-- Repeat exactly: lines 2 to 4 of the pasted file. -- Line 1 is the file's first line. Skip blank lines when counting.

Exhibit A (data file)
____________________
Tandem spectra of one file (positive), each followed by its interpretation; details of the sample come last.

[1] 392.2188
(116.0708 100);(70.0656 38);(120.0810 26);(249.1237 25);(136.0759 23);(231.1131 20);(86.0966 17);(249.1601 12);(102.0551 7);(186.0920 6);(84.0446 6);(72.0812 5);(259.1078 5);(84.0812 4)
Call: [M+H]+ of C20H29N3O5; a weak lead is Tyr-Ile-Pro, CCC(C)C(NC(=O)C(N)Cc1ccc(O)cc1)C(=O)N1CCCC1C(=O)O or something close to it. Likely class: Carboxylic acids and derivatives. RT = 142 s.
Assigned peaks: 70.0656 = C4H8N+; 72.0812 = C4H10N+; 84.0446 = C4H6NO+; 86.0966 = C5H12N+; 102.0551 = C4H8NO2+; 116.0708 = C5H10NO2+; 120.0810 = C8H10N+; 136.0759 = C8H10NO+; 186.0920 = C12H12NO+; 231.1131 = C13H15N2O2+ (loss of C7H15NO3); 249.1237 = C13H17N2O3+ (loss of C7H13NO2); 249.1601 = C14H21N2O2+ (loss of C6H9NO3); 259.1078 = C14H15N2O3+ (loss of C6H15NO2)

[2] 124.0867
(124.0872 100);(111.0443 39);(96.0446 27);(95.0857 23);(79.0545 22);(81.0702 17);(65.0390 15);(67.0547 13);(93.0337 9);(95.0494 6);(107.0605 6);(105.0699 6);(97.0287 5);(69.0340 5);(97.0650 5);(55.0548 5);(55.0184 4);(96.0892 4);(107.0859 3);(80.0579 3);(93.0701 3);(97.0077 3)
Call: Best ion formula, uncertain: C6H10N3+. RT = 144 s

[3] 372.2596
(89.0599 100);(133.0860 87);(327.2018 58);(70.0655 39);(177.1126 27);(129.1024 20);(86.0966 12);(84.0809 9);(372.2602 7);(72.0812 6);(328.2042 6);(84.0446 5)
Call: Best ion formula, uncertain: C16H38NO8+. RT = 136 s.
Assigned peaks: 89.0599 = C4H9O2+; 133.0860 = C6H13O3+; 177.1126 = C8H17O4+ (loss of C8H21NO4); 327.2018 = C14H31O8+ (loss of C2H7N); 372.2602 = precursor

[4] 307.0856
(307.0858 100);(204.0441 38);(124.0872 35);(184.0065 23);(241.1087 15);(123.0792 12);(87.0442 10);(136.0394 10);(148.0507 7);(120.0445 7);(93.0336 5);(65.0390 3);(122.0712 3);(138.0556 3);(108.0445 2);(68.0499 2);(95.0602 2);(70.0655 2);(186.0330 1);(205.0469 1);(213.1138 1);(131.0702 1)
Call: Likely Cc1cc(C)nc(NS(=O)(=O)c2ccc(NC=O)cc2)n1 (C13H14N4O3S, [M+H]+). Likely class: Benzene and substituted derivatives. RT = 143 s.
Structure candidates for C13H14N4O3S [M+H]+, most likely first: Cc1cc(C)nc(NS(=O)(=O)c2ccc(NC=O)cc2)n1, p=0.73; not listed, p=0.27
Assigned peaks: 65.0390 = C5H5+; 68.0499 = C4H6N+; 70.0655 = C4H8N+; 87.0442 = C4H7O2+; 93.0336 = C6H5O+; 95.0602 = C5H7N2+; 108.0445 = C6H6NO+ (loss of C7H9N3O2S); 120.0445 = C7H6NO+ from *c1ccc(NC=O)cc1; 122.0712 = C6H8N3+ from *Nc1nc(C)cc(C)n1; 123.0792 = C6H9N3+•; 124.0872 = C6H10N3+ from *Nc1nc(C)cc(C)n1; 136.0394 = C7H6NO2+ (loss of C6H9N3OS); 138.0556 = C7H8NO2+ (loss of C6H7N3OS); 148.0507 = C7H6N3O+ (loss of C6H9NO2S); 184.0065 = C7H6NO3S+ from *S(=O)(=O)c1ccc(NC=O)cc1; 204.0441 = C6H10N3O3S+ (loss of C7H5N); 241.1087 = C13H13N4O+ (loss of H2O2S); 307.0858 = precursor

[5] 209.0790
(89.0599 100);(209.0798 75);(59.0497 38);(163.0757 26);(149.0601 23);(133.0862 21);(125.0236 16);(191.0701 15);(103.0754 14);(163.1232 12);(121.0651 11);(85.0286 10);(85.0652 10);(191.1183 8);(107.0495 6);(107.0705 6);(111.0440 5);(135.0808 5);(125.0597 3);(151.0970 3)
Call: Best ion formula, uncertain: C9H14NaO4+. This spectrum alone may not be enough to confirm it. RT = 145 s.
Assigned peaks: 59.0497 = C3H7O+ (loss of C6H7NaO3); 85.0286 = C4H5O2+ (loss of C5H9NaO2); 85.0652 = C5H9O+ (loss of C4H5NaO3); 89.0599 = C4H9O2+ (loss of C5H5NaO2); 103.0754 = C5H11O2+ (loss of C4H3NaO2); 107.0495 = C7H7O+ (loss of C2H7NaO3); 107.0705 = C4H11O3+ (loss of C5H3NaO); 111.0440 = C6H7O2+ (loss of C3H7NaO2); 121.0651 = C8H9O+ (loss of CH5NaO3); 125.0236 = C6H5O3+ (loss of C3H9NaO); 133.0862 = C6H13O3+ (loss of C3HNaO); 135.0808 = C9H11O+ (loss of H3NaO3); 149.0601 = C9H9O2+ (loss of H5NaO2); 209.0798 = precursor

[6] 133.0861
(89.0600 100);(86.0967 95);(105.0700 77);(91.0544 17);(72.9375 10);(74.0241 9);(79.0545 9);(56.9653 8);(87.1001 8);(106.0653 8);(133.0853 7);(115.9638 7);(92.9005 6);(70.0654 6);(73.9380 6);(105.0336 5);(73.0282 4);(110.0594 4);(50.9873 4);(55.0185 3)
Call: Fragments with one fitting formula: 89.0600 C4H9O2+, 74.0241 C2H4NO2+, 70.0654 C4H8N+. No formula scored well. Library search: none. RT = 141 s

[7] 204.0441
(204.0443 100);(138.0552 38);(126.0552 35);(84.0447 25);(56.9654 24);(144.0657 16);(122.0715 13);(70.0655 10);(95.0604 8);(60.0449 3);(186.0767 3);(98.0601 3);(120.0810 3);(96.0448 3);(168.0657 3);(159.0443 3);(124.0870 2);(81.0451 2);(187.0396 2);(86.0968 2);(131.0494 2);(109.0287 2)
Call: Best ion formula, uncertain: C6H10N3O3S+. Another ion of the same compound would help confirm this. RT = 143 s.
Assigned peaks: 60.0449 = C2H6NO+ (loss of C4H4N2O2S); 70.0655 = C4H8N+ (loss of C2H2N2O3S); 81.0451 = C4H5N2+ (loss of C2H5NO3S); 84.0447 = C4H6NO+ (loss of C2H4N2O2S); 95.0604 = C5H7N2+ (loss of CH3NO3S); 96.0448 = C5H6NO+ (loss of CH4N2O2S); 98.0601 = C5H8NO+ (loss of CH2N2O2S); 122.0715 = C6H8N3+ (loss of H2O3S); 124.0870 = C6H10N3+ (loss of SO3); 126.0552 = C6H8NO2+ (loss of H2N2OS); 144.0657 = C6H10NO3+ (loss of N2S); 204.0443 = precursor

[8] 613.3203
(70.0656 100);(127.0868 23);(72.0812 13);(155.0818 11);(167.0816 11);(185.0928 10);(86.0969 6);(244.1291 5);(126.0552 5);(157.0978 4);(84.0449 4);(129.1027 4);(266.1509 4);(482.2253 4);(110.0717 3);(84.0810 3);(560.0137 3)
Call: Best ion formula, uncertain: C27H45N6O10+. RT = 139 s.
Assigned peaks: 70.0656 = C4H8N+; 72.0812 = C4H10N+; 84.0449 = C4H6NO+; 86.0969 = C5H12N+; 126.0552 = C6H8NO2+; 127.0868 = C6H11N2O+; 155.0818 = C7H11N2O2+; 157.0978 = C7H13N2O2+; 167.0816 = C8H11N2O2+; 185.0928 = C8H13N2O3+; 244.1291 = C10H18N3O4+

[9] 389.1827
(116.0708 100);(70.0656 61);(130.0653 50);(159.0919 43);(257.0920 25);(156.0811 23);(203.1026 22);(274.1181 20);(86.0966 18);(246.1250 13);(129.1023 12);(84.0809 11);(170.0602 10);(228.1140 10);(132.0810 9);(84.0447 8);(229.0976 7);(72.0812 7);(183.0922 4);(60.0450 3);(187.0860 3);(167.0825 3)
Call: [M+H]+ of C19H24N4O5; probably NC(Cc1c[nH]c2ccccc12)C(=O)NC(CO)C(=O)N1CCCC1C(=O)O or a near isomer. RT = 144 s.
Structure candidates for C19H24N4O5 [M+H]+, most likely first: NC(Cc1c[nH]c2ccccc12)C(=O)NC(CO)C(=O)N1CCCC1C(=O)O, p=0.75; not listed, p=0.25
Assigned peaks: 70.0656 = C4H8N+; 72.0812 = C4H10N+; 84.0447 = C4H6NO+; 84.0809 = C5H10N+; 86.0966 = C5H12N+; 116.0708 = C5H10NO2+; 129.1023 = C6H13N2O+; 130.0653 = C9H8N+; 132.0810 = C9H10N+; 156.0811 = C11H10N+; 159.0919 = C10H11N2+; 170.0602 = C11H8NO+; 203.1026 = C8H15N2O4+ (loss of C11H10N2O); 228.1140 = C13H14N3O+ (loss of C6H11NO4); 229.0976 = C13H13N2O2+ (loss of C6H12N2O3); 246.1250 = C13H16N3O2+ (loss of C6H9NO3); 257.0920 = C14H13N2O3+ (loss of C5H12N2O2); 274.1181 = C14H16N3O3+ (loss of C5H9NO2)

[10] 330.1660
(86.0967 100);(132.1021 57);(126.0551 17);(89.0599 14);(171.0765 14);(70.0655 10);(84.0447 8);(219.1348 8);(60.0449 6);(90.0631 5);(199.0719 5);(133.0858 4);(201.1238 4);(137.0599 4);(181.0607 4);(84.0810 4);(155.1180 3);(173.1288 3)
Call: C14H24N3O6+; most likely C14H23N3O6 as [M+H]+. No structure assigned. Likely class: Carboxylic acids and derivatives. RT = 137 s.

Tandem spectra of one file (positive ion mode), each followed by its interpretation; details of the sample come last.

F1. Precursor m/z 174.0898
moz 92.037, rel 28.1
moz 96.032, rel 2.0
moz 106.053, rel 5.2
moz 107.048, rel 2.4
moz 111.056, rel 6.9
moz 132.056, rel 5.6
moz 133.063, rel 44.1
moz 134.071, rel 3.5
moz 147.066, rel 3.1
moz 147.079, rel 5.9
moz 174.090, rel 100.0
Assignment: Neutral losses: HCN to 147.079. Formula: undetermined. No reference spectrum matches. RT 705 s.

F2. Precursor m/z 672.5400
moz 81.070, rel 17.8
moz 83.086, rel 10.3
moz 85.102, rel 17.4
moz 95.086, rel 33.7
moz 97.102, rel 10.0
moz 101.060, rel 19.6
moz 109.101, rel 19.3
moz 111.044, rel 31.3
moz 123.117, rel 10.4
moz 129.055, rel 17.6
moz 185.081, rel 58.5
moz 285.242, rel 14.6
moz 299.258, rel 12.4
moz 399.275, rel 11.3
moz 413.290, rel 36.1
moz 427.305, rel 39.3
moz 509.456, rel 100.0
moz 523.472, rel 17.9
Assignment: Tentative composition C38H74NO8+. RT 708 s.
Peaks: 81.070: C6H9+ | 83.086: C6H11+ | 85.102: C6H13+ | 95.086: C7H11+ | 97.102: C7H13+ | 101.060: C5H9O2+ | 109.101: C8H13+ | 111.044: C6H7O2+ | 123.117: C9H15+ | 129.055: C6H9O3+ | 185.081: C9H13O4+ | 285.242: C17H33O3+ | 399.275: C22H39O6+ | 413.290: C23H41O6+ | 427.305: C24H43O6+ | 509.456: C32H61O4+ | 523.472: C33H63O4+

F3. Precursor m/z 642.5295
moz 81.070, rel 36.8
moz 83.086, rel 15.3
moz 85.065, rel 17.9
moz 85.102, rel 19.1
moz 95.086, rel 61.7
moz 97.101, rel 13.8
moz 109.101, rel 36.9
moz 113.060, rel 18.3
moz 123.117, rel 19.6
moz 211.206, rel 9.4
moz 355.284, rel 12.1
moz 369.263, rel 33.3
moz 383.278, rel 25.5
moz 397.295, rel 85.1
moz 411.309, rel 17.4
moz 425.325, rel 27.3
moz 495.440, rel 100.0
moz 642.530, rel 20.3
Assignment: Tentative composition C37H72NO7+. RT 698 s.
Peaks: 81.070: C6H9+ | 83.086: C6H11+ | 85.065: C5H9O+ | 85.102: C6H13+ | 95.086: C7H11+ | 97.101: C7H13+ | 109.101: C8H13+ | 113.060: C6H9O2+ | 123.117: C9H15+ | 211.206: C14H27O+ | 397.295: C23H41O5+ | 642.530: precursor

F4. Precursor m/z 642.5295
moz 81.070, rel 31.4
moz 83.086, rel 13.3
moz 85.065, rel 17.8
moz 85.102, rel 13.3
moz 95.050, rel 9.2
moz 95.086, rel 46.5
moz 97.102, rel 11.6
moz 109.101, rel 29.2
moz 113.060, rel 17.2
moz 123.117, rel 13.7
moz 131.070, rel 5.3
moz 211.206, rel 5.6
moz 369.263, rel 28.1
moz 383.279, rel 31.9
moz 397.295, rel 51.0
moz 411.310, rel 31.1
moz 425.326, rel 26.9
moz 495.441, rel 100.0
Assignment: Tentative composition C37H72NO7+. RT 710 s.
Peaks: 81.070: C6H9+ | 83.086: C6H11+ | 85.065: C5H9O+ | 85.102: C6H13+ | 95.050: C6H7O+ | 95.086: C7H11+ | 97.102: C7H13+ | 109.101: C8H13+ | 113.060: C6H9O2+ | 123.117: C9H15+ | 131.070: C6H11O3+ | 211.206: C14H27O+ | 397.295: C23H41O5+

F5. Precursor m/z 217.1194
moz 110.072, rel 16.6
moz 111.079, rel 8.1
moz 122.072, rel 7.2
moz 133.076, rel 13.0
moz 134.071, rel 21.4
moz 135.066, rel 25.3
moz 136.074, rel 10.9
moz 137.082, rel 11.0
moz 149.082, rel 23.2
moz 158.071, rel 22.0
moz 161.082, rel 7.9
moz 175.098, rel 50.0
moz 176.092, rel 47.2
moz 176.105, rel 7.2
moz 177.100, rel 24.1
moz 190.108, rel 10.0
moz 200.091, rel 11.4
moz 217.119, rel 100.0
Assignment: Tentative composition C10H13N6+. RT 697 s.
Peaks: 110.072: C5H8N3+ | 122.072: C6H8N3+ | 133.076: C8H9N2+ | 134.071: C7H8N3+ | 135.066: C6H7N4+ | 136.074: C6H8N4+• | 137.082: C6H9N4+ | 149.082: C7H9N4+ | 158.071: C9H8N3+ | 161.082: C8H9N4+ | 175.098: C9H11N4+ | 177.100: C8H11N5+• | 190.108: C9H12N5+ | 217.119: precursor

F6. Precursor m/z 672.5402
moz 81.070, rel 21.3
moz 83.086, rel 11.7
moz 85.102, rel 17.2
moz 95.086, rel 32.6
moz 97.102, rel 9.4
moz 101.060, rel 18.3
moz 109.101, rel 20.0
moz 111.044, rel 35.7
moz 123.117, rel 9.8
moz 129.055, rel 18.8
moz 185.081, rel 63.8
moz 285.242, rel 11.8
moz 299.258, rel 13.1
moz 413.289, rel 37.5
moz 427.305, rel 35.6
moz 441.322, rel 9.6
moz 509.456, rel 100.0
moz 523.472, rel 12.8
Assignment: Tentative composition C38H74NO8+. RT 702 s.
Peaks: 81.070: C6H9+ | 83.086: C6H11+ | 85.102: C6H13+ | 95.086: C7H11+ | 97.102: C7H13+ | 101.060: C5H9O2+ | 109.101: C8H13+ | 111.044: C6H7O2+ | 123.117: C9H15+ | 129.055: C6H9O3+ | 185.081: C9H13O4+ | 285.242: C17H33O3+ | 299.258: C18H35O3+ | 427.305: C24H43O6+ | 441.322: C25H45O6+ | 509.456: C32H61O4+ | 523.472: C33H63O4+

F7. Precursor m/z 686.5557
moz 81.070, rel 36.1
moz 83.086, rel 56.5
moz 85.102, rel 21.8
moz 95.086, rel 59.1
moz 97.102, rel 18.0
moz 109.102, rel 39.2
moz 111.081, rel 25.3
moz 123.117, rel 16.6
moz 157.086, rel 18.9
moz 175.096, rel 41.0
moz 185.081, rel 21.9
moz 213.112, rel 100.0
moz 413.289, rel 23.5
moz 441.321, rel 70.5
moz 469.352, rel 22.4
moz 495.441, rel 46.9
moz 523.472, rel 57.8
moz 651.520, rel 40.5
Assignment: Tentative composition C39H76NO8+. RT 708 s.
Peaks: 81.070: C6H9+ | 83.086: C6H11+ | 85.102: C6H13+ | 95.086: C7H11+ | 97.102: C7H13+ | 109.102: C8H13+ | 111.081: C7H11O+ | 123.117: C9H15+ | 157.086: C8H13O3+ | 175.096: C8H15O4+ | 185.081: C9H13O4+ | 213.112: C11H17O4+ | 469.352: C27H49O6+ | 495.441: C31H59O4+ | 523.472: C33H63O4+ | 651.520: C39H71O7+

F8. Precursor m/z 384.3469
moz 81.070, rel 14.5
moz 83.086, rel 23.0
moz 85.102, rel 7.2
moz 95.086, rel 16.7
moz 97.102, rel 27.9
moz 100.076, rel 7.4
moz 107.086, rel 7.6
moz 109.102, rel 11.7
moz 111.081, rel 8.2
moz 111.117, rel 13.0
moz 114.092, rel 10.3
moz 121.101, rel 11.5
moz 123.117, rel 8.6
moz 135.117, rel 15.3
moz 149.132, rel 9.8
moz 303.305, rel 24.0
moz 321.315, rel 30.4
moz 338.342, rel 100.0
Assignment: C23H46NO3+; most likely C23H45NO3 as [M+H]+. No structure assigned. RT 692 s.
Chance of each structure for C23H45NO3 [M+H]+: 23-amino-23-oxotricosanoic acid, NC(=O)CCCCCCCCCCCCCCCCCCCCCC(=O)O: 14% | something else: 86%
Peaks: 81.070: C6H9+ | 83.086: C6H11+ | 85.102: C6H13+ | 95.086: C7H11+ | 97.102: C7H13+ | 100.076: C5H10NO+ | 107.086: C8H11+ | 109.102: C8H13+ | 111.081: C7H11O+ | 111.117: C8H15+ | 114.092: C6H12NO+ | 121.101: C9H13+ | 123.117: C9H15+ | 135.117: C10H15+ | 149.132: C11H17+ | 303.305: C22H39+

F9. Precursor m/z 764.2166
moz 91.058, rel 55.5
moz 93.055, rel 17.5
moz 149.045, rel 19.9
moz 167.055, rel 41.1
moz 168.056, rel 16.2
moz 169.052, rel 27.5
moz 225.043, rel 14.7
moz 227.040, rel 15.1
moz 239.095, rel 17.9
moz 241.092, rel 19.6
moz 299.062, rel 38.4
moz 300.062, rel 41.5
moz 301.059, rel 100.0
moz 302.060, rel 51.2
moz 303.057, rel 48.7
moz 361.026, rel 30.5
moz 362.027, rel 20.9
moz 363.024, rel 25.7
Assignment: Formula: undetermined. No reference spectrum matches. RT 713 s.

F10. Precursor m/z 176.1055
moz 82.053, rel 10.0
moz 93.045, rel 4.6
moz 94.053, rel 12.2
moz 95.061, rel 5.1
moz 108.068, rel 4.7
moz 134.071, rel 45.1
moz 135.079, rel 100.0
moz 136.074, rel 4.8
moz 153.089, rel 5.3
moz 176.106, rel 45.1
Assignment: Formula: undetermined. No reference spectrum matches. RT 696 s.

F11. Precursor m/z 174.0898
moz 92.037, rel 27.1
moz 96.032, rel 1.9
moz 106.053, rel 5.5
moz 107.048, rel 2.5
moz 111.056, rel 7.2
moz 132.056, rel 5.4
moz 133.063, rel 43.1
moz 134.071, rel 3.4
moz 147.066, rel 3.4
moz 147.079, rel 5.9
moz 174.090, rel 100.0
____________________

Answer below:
[1] 392.2188
(116.0708 100);(70.0656 38);(120.0810 26);(249.1237 25);(136.0759 23);(231.1131 20);(86.0966 17);(249.1601 12);(102.0551 7);(186.0920 6);(84.0446 6);(72.0812 5);(259.1078 5);(84.0812 4)
Call: [M+H]+ of C20H29N3O5; a weak lead is Tyr-Ile-Pro, CCC(C)C(NC(=O)C(N)Cc1ccc(O)cc1)C(=O)N1CCCC1C(=O)O or something close to it. Likely class: Carboxylic acids and derivatives. RT = 142 s.